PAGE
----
In a clear 7-2 decision, the Supreme Court of the United States of America ruled certain asylum seekers cannot seek a federal review of expedited deportations.

On Thursday, Associate Justice of the Supreme Court Samuel Alito delivered the Supreme Court’s opinion in a case of a Tamil man, Vijayakumar Thuraissigiam, who fled Sri Lanka to avoid torture and likely death; stating that certain asylum seekers cannot make court petitions after already exhausting their credible fear screening.

“He claimed a fear of returning to Sri Lanka because a group of men had once abducted and severely beaten him, but he said that he did not know who the men were, why they had assaulted him, or whether Sri Lankan authorities would protect him in the future,” the court record shows.

According to his attorneys at the American Civil Liberties Union, after entering the country in January 2017, Thuraissigiam made a credible fear request for asylum but was denied after “a cursory and inadequate interview” violated his “due process” rights. He was subsequently placed in the “expedited removal” system.

Now, more than two years after the original lawsuit, and a year after a subsequent ruling from a lower court last year, allowing Thuraissigiam to remain in the country pending the case, the high court’s decision ruled Thuraissigiam did not have his due process rights violated.

The court ruled that Thuraissigiam’s argument for due process does not hold up because Thuraissigiam entered the U.S. illegally and was correctly denied asylum based on his initial screening.

Thuraissigiam “was apprehended just 25 yards from the border. He therefore has no entitlement to procedural rights other than those afforded by statute,” Alito stated in the court’s opinion.

In addition, the court underscores the provisions of immigration law; “under those provisions, several classes of aliens are ‘inadmissible’ and therefore ‘removable,” the opinion stated.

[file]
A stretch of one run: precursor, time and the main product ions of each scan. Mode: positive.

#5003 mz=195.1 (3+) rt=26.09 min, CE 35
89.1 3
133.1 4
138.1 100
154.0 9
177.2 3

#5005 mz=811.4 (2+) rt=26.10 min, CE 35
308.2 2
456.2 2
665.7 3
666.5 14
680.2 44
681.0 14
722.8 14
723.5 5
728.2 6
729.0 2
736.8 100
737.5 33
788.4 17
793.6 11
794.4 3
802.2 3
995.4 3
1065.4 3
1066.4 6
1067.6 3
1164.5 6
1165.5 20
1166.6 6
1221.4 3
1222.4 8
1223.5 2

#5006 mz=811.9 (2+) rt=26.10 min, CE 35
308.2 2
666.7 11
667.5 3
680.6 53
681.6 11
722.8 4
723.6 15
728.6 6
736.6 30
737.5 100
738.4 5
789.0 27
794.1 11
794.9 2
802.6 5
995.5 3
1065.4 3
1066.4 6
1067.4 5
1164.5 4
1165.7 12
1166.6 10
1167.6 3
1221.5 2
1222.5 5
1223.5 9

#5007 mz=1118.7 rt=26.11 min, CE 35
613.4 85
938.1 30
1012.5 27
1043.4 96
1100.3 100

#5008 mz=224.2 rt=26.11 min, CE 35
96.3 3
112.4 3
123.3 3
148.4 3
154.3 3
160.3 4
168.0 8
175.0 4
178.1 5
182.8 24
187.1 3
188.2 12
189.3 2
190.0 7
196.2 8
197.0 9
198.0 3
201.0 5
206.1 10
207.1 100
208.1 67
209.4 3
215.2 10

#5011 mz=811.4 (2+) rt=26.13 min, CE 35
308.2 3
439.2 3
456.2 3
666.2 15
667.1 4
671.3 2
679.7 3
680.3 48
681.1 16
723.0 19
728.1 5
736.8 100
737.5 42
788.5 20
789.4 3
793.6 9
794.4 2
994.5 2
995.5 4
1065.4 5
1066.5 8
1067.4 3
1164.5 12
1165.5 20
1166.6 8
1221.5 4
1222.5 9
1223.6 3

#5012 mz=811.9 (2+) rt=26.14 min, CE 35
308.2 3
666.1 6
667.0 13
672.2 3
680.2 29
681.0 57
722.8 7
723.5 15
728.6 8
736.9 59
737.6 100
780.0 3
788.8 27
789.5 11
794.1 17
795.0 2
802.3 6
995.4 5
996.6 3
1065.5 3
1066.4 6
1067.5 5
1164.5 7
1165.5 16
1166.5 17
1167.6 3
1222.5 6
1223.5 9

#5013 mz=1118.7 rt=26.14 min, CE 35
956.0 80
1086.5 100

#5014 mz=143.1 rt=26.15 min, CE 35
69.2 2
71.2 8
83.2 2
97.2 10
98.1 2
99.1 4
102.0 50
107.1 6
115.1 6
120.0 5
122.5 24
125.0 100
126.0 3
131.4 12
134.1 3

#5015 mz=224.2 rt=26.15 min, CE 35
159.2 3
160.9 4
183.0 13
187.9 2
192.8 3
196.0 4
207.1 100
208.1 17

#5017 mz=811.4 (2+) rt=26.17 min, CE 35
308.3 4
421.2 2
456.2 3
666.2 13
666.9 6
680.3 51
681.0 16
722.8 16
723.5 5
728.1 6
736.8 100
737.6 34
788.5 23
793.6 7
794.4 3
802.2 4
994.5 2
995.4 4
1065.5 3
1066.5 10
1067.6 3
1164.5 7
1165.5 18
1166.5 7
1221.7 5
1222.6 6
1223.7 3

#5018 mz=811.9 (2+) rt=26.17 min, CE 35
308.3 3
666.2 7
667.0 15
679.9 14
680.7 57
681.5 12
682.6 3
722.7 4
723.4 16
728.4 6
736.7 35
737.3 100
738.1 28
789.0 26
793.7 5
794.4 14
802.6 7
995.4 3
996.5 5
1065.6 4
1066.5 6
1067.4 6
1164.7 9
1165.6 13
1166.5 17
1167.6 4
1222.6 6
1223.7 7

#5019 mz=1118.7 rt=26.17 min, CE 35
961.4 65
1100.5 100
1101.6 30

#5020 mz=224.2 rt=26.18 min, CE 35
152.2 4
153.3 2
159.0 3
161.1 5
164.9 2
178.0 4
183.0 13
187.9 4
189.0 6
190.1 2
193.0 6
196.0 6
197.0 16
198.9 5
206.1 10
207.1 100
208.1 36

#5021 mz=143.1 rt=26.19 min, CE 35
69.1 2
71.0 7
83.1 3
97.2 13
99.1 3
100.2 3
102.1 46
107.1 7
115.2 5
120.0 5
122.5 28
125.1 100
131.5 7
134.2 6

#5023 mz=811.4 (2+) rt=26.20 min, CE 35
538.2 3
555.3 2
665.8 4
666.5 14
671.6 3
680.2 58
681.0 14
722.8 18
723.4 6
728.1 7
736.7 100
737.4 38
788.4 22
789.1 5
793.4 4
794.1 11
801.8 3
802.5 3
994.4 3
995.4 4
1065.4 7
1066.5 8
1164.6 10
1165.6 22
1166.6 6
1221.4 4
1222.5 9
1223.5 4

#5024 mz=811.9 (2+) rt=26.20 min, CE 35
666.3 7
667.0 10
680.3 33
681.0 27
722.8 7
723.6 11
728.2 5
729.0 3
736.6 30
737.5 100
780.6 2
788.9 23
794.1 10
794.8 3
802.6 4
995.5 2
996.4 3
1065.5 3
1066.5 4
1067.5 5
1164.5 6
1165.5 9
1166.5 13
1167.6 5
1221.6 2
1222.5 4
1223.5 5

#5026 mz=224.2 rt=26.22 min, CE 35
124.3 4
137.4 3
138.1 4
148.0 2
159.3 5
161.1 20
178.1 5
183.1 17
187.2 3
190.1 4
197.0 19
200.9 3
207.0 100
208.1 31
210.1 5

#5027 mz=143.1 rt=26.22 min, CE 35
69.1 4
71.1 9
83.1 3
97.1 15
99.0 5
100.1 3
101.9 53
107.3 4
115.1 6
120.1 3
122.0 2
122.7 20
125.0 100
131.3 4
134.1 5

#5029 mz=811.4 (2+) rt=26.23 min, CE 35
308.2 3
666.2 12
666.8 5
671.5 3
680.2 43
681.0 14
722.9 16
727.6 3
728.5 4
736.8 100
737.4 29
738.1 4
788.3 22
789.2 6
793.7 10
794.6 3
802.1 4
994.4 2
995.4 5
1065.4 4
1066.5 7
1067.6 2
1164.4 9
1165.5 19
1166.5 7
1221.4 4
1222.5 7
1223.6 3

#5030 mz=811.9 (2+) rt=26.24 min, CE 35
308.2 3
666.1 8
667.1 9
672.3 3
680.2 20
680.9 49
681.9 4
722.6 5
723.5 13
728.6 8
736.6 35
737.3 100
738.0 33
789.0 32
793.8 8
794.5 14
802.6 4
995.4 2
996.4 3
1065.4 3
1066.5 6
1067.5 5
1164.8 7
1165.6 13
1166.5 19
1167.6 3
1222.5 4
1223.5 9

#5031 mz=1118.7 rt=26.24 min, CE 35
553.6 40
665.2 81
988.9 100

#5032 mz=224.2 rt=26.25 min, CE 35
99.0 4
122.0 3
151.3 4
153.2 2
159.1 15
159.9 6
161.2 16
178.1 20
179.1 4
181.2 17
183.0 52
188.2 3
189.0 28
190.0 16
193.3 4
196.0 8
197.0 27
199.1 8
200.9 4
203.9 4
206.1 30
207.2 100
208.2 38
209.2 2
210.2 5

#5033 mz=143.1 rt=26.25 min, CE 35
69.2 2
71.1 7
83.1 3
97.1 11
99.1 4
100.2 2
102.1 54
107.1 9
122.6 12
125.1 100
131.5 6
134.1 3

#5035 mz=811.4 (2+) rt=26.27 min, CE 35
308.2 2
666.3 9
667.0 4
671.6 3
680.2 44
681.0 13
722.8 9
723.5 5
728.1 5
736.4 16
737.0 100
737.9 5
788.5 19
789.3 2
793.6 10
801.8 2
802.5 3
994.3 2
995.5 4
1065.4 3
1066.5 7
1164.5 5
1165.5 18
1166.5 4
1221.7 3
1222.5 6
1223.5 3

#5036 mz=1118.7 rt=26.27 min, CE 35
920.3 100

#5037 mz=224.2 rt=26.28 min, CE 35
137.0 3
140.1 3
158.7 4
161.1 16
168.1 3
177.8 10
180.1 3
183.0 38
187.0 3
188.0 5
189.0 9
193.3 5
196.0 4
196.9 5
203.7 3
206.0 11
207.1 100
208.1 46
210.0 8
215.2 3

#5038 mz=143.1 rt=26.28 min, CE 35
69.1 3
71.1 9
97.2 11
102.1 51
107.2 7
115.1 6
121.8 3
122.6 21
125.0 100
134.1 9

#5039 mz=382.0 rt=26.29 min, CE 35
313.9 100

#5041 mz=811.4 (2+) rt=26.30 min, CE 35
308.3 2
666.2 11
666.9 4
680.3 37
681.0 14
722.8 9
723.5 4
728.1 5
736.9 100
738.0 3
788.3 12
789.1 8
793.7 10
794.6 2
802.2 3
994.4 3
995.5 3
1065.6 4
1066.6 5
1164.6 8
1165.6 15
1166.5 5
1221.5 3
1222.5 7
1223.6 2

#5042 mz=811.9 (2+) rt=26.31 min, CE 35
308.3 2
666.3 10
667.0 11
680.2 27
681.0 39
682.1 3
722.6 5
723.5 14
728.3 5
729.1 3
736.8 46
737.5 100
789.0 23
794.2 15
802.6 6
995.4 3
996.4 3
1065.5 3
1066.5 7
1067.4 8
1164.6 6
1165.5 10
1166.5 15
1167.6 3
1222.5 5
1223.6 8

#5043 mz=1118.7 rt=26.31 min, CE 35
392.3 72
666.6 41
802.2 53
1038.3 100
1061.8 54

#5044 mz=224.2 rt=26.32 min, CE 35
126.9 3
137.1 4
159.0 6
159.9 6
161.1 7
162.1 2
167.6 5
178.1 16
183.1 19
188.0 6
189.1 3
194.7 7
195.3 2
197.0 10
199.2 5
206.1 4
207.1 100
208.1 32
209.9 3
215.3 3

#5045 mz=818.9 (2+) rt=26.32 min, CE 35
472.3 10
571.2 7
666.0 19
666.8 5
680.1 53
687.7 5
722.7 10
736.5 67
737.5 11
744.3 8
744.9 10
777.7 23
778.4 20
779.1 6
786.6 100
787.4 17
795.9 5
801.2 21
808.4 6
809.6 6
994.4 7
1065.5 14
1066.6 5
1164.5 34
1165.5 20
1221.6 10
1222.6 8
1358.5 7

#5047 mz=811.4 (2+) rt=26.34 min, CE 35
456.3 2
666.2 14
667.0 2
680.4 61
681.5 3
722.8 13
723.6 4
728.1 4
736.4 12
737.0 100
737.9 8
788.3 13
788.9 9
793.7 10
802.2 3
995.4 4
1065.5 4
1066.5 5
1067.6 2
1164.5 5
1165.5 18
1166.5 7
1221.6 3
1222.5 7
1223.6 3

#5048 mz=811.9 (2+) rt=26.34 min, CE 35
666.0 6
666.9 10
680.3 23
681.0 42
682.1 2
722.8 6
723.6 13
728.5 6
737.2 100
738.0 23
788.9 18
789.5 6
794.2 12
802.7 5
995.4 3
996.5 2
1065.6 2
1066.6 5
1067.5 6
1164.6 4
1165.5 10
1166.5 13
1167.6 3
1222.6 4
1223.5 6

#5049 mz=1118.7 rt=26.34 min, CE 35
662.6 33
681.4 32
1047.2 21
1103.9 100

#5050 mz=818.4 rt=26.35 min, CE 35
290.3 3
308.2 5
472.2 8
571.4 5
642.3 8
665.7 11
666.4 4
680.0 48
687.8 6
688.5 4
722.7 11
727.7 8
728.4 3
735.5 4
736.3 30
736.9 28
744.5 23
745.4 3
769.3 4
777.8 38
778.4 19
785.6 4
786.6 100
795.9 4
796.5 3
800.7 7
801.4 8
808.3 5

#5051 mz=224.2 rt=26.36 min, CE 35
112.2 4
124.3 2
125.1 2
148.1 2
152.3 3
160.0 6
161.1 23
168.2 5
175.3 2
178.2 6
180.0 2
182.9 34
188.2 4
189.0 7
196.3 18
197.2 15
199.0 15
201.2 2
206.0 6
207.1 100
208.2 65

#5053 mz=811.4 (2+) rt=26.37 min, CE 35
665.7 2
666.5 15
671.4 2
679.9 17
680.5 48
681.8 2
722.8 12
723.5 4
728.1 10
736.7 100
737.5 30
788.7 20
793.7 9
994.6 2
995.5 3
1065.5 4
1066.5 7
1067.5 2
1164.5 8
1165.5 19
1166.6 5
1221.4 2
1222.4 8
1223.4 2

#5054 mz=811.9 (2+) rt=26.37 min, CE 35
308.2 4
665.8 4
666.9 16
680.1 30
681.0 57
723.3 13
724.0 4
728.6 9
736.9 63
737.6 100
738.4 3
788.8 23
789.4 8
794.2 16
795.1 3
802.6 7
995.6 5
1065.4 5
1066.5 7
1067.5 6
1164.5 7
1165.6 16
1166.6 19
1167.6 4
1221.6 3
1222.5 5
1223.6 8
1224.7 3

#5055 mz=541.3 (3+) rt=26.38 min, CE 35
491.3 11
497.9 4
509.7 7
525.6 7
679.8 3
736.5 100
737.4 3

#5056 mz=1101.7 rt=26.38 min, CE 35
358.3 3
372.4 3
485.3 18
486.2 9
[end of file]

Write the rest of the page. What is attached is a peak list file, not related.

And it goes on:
ACLU attorney Lee Gelernt, who argued the case in court, said the decision fails to live up to this country’s constitutional “bedrock” principles

“ This decision means that some people facing flawed deportation orders can be forcibly removed with no judicial oversight, putting their lives in grave danger,” Gelernt said in the prepared release.

The court’s opinion comes three months after the attorneys for the ACLU representing Thuraissigiam.

In March, Gelernt argued before the Supreme Court that for as long Congress has regulated immigration, the Supreme Court has recognized that the court has never permitted the expulsion of a non-citizen without the opportunity for judicial review and should not do so now.

Similarly, on Tuesday, an appellate court ruled the U.S. Department of Homeland Security can expeditiously deport immigrants encountered anywhere in the country within two years of illegal entry into the country.

That ruling overturned an injunction put in place by a lower court last September that suspended the aforementioned fast-track deportations that was instituted in July of that year by then-U.S. Department of Homeland Security Acting Secretary Kevin McAleenan.

Specifically, DHS says the expanded rule targets immigrants across the country who cannot prove they have been in the country continuously for two or more years.

Before the designation took effect, expedited removal was limited to a 100-mile zone from the border; to those who arrived by sea; and to those who had been in the country for 14 days or less.

DHS said the targeted enforcement of unauthorized immigrants within the country was put in place as response to the influx of Central American asylum seekers that began in early 2019.